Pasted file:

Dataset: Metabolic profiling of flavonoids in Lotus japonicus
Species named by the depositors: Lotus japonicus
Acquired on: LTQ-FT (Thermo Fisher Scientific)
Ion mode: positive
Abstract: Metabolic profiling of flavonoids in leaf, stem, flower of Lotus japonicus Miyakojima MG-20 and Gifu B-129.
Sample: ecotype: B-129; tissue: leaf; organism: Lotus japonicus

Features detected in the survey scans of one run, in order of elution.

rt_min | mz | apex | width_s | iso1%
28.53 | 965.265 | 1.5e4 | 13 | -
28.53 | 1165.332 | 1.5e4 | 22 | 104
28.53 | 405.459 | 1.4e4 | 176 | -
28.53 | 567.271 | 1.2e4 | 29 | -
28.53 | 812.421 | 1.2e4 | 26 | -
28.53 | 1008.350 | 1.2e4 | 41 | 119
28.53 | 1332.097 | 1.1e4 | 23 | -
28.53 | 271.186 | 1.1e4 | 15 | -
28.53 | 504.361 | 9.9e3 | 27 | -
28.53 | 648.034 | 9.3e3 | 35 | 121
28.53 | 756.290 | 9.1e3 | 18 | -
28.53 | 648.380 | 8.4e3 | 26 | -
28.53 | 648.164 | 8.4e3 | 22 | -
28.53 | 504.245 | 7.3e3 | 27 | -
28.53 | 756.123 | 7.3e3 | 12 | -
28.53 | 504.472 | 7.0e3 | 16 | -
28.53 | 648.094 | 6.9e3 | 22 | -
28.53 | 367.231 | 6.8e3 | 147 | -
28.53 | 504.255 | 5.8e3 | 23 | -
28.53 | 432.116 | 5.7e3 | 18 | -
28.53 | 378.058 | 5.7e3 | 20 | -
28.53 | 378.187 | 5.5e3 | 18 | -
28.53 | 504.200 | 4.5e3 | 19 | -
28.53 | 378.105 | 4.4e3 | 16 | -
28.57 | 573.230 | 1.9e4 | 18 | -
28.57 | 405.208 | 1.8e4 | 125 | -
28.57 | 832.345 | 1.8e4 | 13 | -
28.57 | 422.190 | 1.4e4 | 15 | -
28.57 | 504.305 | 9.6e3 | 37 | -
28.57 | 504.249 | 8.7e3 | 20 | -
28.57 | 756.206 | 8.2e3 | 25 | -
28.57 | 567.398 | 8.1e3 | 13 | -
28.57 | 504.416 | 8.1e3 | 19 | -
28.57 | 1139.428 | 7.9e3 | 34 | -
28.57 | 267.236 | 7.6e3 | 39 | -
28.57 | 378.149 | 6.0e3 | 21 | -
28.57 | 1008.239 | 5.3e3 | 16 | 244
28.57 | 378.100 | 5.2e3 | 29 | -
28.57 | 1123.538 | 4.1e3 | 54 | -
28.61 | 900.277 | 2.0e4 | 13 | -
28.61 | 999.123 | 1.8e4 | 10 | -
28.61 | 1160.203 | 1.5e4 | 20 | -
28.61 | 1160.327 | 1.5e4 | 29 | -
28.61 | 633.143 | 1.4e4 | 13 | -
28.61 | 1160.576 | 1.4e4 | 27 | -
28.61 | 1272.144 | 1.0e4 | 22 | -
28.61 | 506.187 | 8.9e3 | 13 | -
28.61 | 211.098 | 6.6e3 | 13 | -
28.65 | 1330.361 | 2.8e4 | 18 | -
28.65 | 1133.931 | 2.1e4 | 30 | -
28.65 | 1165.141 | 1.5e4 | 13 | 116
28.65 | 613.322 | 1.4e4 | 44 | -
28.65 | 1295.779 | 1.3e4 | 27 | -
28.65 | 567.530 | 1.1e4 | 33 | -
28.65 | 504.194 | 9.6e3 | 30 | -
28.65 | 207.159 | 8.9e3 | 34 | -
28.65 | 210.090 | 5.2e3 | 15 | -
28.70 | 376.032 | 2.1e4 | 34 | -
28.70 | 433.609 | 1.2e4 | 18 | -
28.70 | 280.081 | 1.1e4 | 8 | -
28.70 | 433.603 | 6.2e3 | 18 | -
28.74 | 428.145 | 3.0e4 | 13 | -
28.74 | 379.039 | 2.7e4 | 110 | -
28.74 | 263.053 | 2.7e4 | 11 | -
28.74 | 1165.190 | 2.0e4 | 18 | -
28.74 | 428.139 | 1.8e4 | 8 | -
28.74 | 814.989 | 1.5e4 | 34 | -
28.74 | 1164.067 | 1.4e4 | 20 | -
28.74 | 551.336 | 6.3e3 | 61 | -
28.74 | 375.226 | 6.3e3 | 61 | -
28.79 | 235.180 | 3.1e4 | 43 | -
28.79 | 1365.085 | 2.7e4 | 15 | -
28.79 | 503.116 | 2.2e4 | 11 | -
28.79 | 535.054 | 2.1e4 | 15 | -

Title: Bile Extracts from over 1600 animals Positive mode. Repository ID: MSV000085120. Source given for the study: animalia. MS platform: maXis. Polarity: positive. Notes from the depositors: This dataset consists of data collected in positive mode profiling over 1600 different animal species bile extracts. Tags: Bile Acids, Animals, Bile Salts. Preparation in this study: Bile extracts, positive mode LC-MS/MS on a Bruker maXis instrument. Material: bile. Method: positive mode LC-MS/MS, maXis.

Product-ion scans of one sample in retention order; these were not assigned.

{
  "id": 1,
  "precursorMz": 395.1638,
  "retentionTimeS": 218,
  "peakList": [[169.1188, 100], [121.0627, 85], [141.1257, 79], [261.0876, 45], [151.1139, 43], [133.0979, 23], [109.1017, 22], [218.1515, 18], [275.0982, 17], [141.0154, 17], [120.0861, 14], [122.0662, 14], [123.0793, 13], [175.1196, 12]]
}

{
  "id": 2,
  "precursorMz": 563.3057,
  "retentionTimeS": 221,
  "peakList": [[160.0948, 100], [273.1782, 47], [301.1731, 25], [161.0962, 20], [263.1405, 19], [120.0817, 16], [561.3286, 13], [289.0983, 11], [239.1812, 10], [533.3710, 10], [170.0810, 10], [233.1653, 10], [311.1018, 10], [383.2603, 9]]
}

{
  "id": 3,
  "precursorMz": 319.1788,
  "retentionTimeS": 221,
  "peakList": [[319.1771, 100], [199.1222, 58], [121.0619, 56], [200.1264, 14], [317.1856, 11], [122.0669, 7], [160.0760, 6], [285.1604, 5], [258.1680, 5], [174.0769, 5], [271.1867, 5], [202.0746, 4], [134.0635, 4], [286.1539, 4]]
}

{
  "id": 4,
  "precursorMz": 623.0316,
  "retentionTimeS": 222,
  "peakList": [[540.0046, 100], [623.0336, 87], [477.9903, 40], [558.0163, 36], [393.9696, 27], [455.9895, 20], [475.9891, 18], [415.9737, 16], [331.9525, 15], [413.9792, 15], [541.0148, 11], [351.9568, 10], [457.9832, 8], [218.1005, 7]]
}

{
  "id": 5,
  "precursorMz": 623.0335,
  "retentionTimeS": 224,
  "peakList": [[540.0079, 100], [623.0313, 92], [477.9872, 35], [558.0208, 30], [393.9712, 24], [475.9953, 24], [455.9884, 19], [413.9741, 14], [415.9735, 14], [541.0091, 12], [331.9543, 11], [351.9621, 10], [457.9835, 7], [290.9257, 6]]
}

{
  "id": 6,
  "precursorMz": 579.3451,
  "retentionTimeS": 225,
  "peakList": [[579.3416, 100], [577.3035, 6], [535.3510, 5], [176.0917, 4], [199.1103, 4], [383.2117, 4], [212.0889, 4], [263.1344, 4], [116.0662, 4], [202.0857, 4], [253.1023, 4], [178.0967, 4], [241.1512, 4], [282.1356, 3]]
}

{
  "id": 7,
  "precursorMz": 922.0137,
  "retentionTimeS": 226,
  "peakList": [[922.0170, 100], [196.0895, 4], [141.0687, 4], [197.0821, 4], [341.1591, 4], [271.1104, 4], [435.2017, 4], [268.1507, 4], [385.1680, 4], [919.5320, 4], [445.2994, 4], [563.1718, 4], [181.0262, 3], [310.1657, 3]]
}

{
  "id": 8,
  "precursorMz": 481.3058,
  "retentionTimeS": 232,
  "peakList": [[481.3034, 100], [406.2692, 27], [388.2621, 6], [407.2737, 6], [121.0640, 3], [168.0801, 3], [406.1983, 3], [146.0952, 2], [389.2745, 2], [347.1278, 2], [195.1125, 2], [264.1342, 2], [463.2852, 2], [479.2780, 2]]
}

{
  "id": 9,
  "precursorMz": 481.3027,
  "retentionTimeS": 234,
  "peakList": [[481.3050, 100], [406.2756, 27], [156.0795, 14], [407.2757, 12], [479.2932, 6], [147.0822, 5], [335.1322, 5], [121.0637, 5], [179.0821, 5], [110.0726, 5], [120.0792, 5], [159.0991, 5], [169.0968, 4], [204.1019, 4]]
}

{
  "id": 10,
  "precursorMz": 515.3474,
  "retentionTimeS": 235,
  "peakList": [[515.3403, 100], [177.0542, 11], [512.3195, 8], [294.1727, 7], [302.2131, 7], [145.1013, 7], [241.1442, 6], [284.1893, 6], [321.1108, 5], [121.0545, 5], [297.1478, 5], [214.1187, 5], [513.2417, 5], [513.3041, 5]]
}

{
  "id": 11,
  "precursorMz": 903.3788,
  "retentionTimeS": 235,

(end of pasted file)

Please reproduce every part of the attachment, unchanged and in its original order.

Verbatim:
Dataset: Metabolic profiling of flavonoids in Lotus japonicus
Species named by the depositors: Lotus japonicus
Acquired on: LTQ-FT (Thermo Fisher Scientific)
Ion mode: positive
Abstract: Metabolic profiling of flavonoids in leaf, stem, flower of Lotus japonicus Miyakojima MG-20 and Gifu B-129.
Sample: ecotype: B-129; tissue: leaf; organism: Lotus japonicus

Features detected in the survey scans of one run, in order of elution.

rt_min | mz | apex | width_s | iso1%
28.53 | 965.265 | 1.5e4 | 13 | -
28.53 | 1165.332 | 1.5e4 | 22 | 104
28.53 | 405.459 | 1.4e4 | 176 | -
28.53 | 567.271 | 1.2e4 | 29 | -
28.53 | 812.421 | 1.2e4 | 26 | -
28.53 | 1008.350 | 1.2e4 | 41 | 119
28.53 | 1332.097 | 1.1e4 | 23 | -
28.53 | 271.186 | 1.1e4 | 15 | -
28.53 | 504.361 | 9.9e3 | 27 | -
28.53 | 648.034 | 9.3e3 | 35 | 121
28.53 | 756.290 | 9.1e3 | 18 | -
28.53 | 648.380 | 8.4e3 | 26 | -
28.53 | 648.164 | 8.4e3 | 22 | -
28.53 | 504.245 | 7.3e3 | 27 | -
28.53 | 756.123 | 7.3e3 | 12 | -
28.53 | 504.472 | 7.0e3 | 16 | -
28.53 | 648.094 | 6.9e3 | 22 | -
28.53 | 367.231 | 6.8e3 | 147 | -
28.53 | 504.255 | 5.8e3 | 23 | -
28.53 | 432.116 | 5.7e3 | 18 | -
28.53 | 378.058 | 5.7e3 | 20 | -
28.53 | 378.187 | 5.5e3 | 18 | -
28.53 | 504.200 | 4.5e3 | 19 | -
28.53 | 378.105 | 4.4e3 | 16 | -
28.57 | 573.230 | 1.9e4 | 18 | -
28.57 | 405.208 | 1.8e4 | 125 | -
28.57 | 832.345 | 1.8e4 | 13 | -
28.57 | 422.190 | 1.4e4 | 15 | -
28.57 | 504.305 | 9.6e3 | 37 | -
28.57 | 504.249 | 8.7e3 | 20 | -
28.57 | 756.206 | 8.2e3 | 25 | -
28.57 | 567.398 | 8.1e3 | 13 | -
28.57 | 504.416 | 8.1e3 | 19 | -
28.57 | 1139.428 | 7.9e3 | 34 | -
28.57 | 267.236 | 7.6e3 | 39 | -
28.57 | 378.149 | 6.0e3 | 21 | -
28.57 | 1008.239 | 5.3e3 | 16 | 244
28.57 | 378.100 | 5.2e3 | 29 | -
28.57 | 1123.538 | 4.1e3 | 54 | -
28.61 | 900.277 | 2.0e4 | 13 | -
28.61 | 999.123 | 1.8e4 | 10 | -
28.61 | 1160.203 | 1.5e4 | 20 | -
28.61 | 1160.327 | 1.5e4 | 29 | -
28.61 | 633.143 | 1.4e4 | 13 | -
28.61 | 1160.576 | 1.4e4 | 27 | -
28.61 | 1272.144 | 1.0e4 | 22 | -
28.61 | 506.187 | 8.9e3 | 13 | -
28.61 | 211.098 | 6.6e3 | 13 | -
28.65 | 1330.361 | 2.8e4 | 18 | -
28.65 | 1133.931 | 2.1e4 | 30 | -
28.65 | 1165.141 | 1.5e4 | 13 | 116
28.65 | 613.322 | 1.4e4 | 44 | -
28.65 | 1295.779 | 1.3e4 | 27 | -
28.65 | 567.530 | 1.1e4 | 33 | -
28.65 | 504.194 | 9.6e3 | 30 | -
28.65 | 207.159 | 8.9e3 | 34 | -
28.65 | 210.090 | 5.2e3 | 15 | -
28.70 | 376.032 | 2.1e4 | 34 | -
28.70 | 433.609 | 1.2e4 | 18 | -
28.70 | 280.081 | 1.1e4 | 8 | -
28.70 | 433.603 | 6.2e3 | 18 | -
28.74 | 428.145 | 3.0e4 | 13 | -
28.74 | 379.039 | 2.7e4 | 110 | -
28.74 | 263.053 | 2.7e4 | 11 | -
28.74 | 1165.190 | 2.0e4 | 18 | -
28.74 | 428.139 | 1.8e4 | 8 | -
28.74 | 814.989 | 1.5e4 | 34 | -
28.74 | 1164.067 | 1.4e4 | 20 | -
28.74 | 551.336 | 6.3e3 | 61 | -
28.74 | 375.226 | 6.3e3 | 61 | -
28.79 | 235.180 | 3.1e4 | 43 | -
28.79 | 1365.085 | 2.7e4 | 15 | -
28.79 | 503.116 | 2.2e4 | 11 | -
28.79 | 535.054 | 2.1e4 | 15 | -

Title: Bile Extracts from over 1600 animals Positive mode. Repository ID: MSV000085120. Source given for the study: animalia. MS platform: maXis. Polarity: positive. Notes from the depositors: This dataset consists of data collected in positive mode profiling over 1600 different animal species bile extracts. Tags: Bile Acids, Animals, Bile Salts. Preparation in this study: Bile extracts, positive mode LC-MS/MS on a Bruker maXis instrument. Material: bile. Method: positive mode LC-MS/MS, maXis.

Product-ion scans of one sample in retention order; these were not assigned.

{
  "id": 1,
  "precursorMz": 395.1638,
  "retentionTimeS": 218,
  "peakList": [[169.1188, 100], [121.0627, 85], [141.1257, 79], [261.0876, 45], [151.1139, 43], [133.0979, 23], [109.1017, 22], [218.1515, 18], [275.0982, 17], [141.0154, 17], [120.0861, 14], [122.0662, 14], [123.0793, 13], [175.1196, 12]]
}

{
  "id": 2,
  "precursorMz": 563.3057,
  "retentionTimeS": 221,
  "peakList": [[160.0948, 100], [273.1782, 47], [301.1731, 25], [161.0962, 20], [263.1405, 19], [120.0817, 16], [561.3286, 13], [289.0983, 11], [239.1812, 10], [533.3710, 10], [170.0810, 10], [233.1653, 10], [311.1018, 10], [383.2603, 9]]
}

{
  "id": 3,
  "precursorMz": 319.1788,
  "retentionTimeS": 221,
  "peakList": [[319.1771, 100], [199.1222, 58], [121.0619, 56], [200.1264, 14], [317.1856, 11], [122.0669, 7], [160.0760, 6], [285.1604, 5], [258.1680, 5], [174.0769, 5], [271.1867, 5], [202.0746, 4], [134.0635, 4], [286.1539, 4]]
}

{
  "id": 4,
  "precursorMz": 623.0316,
  "retentionTimeS": 222,
  "peakList": [[540.0046, 100], [623.0336, 87], [477.9903, 40], [558.0163, 36], [393.9696, 27], [455.9895, 20], [475.9891, 18], [415.9737, 16], [331.9525, 15], [413.9792, 15], [541.0148, 11], [351.9568, 10], [457.9832, 8], [218.1005, 7]]
}

{
  "id": 5,
  "precursorMz": 623.0335,
  "retentionTimeS": 224,
  "peakList": [[540.0079, 100], [623.0313, 92], [477.9872, 35], [558.0208, 30], [393.9712, 24], [475.9953, 24], [455.9884, 19], [413.9741, 14], [415.9735, 14], [541.0091, 12], [331.9543, 11], [351.9621, 10], [457.9835, 7], [290.9257, 6]]
}

{
  "id": 6,
  "precursorMz": 579.3451,
  "retentionTimeS": 225,
  "peakList": [[579.3416, 100], [577.3035, 6], [535.3510, 5], [176.0917, 4], [199.1103, 4], [383.2117, 4], [212.0889, 4], [263.1344, 4], [116.0662, 4], [202.0857, 4], [253.1023, 4], [178.0967, 4], [241.1512, 4], [282.1356, 3]]
}

{
  "id": 7,
  "precursorMz": 922.0137,
  "retentionTimeS": 226,
  "peakList": [[922.0170, 100], [196.0895, 4], [141.0687, 4], [197.0821, 4], [341.1591, 4], [271.1104, 4], [435.2017, 4], [268.1507, 4], [385.1680, 4], [919.5320, 4], [445.2994, 4], [563.1718, 4], [181.0262, 3], [310.1657, 3]]
}

{
  "id": 8,
  "precursorMz": 481.3058,
  "retentionTimeS": 232,
  "peakList": [[481.3034, 100], [406.2692, 27], [388.2621, 6], [407.2737, 6], [121.0640, 3], [168.0801, 3], [406.1983, 3], [146.0952, 2], [389.2745, 2], [347.1278, 2], [195.1125, 2], [264.1342, 2], [463.2852, 2], [479.2780, 2]]
}

{
  "id": 9,
  "precursorMz": 481.3027,
  "retentionTimeS": 234,
  "peakList": [[481.3050, 100], [406.2756, 27], [156.0795, 14], [407.2757, 12], [479.2932, 6], [147.0822, 5], [335.1322, 5], [121.0637, 5], [179.0821, 5], [110.0726, 5], [120.0792, 5], [159.0991, 5], [169.0968, 4], [204.1019, 4]]
}

{
  "id": 10,
  "precursorMz": 515.3474,
  "retentionTimeS": 235,
  "peakList": [[515.3403, 100], [177.0542, 11], [512.3195, 8], [294.1727, 7], [302.2131, 7], [145.1013, 7], [241.1442, 6], [284.1893, 6], [321.1108, 5], [121.0545, 5], [297.1478, 5], [214.1187, 5], [513.2417, 5], [513.3041, 5]]
}

{
  "id": 11,
  "precursorMz": 903.3788,
  "retentionTimeS": 235,